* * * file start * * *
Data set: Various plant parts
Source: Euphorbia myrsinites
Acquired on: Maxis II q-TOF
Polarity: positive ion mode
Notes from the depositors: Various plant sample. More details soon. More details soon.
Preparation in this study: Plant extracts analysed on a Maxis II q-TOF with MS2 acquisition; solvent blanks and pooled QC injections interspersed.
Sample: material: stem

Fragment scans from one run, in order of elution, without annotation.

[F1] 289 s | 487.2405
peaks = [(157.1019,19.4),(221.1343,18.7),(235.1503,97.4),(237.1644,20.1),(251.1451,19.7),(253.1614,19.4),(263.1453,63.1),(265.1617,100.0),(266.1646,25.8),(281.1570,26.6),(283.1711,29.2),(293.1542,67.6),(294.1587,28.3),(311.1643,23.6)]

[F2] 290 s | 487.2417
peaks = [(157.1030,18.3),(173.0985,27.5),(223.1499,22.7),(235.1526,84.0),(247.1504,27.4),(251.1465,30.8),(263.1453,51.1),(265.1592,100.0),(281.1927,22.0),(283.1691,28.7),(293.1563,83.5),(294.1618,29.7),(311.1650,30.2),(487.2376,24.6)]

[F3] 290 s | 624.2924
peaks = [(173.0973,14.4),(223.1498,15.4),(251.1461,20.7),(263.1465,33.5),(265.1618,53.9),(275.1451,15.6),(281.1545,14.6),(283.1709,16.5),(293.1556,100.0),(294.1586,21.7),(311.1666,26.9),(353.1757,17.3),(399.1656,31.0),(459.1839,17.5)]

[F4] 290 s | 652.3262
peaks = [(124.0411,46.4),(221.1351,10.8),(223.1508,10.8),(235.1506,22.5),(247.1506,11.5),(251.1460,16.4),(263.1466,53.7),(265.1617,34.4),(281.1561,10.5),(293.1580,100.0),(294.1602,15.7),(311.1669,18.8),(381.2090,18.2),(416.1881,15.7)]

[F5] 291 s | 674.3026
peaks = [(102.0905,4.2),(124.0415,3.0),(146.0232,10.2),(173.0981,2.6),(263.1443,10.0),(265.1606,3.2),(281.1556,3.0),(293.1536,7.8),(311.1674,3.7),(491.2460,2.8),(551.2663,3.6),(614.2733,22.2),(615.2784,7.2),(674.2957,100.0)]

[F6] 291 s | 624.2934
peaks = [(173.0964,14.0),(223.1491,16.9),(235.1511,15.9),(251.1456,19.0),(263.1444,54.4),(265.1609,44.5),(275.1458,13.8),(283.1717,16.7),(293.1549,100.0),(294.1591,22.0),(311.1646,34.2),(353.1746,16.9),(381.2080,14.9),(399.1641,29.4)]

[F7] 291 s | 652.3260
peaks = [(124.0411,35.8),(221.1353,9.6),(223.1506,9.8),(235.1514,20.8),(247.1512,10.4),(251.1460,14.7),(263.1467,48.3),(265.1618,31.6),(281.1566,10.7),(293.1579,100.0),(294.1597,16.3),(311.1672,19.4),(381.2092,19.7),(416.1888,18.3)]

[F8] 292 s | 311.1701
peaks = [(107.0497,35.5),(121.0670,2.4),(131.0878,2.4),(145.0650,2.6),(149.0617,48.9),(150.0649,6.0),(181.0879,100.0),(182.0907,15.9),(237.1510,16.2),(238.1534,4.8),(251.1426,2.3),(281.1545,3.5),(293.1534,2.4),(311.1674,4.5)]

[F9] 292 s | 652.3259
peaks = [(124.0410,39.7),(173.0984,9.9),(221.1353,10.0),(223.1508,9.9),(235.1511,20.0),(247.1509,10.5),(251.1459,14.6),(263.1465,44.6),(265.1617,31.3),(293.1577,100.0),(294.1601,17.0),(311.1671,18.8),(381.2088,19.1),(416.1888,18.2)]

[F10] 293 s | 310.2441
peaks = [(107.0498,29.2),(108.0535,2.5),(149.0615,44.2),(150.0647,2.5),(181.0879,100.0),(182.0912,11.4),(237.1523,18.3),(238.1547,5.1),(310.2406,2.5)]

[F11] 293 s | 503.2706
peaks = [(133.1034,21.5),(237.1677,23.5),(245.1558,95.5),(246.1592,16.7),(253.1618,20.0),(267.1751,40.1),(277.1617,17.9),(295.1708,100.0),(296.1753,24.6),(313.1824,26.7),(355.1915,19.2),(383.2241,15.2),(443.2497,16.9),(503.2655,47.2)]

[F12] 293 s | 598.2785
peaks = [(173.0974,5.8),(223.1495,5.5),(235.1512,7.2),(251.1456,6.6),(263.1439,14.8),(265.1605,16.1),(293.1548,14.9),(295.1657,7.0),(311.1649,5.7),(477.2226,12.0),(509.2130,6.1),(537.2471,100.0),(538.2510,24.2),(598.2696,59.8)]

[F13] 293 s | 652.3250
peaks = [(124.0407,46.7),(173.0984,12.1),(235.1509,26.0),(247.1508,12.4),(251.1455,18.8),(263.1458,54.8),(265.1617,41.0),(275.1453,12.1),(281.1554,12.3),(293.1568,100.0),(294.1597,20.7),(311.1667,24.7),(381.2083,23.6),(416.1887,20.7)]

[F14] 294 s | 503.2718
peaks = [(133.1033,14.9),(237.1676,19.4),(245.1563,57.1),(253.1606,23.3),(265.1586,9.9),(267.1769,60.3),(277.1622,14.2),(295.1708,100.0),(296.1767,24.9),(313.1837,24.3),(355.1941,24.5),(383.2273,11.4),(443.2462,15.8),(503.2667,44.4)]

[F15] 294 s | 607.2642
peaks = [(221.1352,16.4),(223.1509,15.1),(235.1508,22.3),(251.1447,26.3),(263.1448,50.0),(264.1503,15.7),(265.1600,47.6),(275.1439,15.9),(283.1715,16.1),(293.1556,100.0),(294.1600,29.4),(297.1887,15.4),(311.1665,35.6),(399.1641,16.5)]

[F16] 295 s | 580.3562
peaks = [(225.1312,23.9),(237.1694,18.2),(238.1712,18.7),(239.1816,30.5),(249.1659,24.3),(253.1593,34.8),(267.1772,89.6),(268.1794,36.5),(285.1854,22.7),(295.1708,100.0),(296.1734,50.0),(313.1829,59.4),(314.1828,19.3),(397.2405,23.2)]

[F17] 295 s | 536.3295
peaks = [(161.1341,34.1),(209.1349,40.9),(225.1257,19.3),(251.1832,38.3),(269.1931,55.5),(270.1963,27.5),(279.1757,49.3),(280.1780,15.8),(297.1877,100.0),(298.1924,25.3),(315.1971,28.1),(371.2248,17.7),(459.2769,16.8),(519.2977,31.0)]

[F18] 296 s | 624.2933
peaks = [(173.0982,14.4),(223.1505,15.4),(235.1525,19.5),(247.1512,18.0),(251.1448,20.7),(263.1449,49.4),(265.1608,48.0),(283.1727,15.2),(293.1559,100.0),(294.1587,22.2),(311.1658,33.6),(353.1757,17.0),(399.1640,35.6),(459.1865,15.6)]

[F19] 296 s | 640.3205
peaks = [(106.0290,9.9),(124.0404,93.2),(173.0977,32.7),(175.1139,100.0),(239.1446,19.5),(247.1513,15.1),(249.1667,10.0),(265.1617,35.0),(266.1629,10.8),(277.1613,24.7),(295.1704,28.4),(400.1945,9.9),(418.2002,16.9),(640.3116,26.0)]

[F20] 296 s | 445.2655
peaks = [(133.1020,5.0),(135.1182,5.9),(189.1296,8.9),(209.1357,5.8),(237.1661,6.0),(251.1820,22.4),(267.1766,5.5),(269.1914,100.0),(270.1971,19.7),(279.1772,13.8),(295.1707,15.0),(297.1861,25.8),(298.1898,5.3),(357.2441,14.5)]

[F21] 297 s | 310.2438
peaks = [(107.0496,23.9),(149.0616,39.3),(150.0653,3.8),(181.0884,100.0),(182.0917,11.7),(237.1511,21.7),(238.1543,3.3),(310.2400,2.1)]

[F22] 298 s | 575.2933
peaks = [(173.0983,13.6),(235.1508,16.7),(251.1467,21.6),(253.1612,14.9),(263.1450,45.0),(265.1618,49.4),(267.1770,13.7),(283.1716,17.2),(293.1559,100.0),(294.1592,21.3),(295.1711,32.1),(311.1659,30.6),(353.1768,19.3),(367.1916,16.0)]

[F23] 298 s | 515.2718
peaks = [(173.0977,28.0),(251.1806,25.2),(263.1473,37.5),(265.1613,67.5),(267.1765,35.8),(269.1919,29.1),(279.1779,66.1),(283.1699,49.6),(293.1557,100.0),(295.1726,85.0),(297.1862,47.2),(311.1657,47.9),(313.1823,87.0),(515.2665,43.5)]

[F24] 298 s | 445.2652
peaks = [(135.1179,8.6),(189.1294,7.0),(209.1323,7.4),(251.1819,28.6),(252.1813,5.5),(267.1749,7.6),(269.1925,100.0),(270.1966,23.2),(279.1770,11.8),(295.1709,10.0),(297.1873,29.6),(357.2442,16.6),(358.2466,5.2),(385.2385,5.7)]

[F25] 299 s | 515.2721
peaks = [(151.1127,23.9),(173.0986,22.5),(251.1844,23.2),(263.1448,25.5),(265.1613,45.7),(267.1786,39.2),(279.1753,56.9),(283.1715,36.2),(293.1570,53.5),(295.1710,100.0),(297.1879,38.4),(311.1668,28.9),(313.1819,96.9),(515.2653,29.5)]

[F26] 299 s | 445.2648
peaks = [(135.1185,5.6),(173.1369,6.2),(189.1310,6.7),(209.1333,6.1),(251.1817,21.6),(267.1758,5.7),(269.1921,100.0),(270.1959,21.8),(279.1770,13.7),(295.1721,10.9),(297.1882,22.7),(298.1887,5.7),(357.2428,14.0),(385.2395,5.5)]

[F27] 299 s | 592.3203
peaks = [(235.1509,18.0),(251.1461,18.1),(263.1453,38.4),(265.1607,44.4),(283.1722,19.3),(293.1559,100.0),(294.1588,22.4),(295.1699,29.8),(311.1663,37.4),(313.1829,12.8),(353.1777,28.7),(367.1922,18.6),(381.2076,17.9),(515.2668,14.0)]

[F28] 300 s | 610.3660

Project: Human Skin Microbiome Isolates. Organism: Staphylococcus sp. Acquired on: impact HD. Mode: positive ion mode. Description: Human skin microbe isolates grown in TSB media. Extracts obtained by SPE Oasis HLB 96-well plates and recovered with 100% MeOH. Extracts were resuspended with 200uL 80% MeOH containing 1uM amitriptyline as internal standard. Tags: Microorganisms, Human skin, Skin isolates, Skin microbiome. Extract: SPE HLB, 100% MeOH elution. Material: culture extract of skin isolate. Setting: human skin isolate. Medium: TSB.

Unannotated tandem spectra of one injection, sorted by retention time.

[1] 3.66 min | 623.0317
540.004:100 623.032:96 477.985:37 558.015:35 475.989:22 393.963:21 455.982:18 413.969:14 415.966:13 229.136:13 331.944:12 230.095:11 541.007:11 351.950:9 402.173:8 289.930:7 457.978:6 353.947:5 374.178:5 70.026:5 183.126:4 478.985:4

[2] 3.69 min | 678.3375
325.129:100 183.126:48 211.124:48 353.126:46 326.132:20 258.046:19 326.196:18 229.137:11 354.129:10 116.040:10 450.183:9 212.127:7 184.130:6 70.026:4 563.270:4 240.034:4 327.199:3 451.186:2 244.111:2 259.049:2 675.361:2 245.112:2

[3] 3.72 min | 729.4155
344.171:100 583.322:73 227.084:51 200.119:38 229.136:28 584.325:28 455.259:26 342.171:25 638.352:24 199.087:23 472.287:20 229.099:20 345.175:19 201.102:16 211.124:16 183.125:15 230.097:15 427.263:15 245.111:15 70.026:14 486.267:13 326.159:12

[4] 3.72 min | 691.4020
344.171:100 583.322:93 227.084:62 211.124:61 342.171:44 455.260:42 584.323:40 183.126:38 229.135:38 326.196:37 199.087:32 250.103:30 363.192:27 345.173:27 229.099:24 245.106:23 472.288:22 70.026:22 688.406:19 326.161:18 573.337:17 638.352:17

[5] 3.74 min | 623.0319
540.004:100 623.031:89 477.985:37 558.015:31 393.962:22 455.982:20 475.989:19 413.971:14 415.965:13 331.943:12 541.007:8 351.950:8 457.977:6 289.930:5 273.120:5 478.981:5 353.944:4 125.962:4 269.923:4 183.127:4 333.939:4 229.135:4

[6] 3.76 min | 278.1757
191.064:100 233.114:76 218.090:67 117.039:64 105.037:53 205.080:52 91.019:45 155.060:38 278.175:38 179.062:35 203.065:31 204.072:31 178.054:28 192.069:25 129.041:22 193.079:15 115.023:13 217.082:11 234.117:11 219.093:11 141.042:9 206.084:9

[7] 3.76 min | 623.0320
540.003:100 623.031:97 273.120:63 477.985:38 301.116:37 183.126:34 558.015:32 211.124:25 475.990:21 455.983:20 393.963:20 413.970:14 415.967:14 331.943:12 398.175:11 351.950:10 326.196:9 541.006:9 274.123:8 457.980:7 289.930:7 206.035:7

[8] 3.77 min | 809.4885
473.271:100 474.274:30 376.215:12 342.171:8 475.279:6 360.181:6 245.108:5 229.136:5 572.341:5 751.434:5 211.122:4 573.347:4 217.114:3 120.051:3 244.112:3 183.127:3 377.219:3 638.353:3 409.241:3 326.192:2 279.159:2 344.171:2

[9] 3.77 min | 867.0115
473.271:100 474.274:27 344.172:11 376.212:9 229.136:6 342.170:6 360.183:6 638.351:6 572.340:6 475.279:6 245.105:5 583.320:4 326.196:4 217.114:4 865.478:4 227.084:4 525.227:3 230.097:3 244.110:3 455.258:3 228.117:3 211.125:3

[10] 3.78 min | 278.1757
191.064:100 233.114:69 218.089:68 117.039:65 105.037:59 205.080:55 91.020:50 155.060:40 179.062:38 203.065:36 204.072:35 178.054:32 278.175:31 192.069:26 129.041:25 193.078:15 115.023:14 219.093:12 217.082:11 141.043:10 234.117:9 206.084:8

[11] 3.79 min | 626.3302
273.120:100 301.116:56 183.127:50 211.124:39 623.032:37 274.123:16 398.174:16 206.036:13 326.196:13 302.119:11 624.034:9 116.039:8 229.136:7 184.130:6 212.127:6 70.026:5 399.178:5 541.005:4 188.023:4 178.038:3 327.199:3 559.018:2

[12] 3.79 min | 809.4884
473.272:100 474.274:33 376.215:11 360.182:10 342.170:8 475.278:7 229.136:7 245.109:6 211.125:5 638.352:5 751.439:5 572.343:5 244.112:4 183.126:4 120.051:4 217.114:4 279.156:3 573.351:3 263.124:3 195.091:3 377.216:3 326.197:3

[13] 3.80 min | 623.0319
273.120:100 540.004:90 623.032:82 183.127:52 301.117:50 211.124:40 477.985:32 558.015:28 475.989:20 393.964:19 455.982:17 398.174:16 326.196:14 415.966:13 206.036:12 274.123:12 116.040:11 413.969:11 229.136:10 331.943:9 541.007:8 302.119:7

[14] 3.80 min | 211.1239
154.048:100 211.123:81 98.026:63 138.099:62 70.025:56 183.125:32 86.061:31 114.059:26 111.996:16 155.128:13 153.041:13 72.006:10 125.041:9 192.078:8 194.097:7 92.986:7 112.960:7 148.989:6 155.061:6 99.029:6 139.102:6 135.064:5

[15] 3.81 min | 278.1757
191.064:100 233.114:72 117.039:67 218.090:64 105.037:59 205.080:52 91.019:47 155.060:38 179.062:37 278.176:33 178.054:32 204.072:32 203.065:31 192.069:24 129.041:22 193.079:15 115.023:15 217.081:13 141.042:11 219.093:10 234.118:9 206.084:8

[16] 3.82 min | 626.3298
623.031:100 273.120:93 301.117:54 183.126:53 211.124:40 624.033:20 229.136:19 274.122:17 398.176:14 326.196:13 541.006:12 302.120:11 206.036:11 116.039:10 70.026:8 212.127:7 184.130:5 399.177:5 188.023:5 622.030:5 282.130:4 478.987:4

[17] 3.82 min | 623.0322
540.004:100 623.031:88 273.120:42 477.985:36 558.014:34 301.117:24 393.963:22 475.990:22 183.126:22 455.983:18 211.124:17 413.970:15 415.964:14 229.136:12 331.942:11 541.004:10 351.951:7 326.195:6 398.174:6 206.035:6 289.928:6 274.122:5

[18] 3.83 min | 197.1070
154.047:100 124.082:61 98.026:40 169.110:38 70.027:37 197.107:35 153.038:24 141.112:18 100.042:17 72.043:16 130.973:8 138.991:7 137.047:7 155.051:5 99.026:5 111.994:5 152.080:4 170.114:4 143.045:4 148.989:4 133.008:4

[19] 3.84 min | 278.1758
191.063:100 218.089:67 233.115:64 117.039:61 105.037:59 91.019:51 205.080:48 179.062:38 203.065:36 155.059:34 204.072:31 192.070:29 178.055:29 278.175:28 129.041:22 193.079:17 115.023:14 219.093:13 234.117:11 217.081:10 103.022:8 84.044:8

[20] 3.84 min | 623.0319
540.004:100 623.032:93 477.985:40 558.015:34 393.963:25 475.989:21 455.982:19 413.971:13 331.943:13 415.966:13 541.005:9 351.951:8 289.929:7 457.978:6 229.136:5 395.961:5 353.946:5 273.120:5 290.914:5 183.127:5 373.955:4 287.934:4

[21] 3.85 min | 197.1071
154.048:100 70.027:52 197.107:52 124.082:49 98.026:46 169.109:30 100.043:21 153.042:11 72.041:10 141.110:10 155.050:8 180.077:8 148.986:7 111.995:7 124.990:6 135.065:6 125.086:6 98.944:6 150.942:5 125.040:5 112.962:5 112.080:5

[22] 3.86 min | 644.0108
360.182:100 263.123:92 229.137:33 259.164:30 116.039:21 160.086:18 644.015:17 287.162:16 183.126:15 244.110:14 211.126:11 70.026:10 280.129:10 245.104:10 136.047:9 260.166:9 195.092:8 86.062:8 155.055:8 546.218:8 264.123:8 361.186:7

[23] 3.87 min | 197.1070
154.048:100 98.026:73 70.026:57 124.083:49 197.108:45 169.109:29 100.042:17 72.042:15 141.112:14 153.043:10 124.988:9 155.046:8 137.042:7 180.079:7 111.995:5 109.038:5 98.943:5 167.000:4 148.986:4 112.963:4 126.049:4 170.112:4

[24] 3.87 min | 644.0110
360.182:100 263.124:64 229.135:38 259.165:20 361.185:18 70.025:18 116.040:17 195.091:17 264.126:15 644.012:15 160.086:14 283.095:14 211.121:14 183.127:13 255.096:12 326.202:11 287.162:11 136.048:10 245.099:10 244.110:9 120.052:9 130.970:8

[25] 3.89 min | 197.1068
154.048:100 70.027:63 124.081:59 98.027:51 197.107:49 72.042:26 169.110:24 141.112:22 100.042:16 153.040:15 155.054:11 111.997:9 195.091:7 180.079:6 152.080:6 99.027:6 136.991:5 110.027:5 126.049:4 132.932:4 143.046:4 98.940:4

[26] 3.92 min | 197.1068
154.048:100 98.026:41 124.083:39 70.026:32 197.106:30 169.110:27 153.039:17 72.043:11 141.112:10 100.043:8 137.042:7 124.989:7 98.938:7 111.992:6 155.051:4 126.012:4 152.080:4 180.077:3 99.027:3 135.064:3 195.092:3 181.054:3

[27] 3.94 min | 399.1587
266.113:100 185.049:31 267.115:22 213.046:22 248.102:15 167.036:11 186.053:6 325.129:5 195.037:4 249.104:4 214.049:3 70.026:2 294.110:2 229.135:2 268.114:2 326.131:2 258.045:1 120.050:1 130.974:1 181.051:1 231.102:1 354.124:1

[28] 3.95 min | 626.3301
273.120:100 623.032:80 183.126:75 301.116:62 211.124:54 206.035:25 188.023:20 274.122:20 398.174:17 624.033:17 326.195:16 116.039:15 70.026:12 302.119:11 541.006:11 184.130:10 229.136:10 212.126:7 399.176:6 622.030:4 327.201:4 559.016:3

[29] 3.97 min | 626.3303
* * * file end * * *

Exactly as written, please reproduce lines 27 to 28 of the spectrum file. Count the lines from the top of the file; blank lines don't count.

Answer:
[F10] 293 s | 310.2441
peaks = [(107.0498,29.2),(108.0535,2.5),(149.0615,44.2),(150.0647,2.5),(181.0879,100.0),(182.0912,11.4),(237.1523,18.3),(238.1547,5.1),(310.2406,2.5)]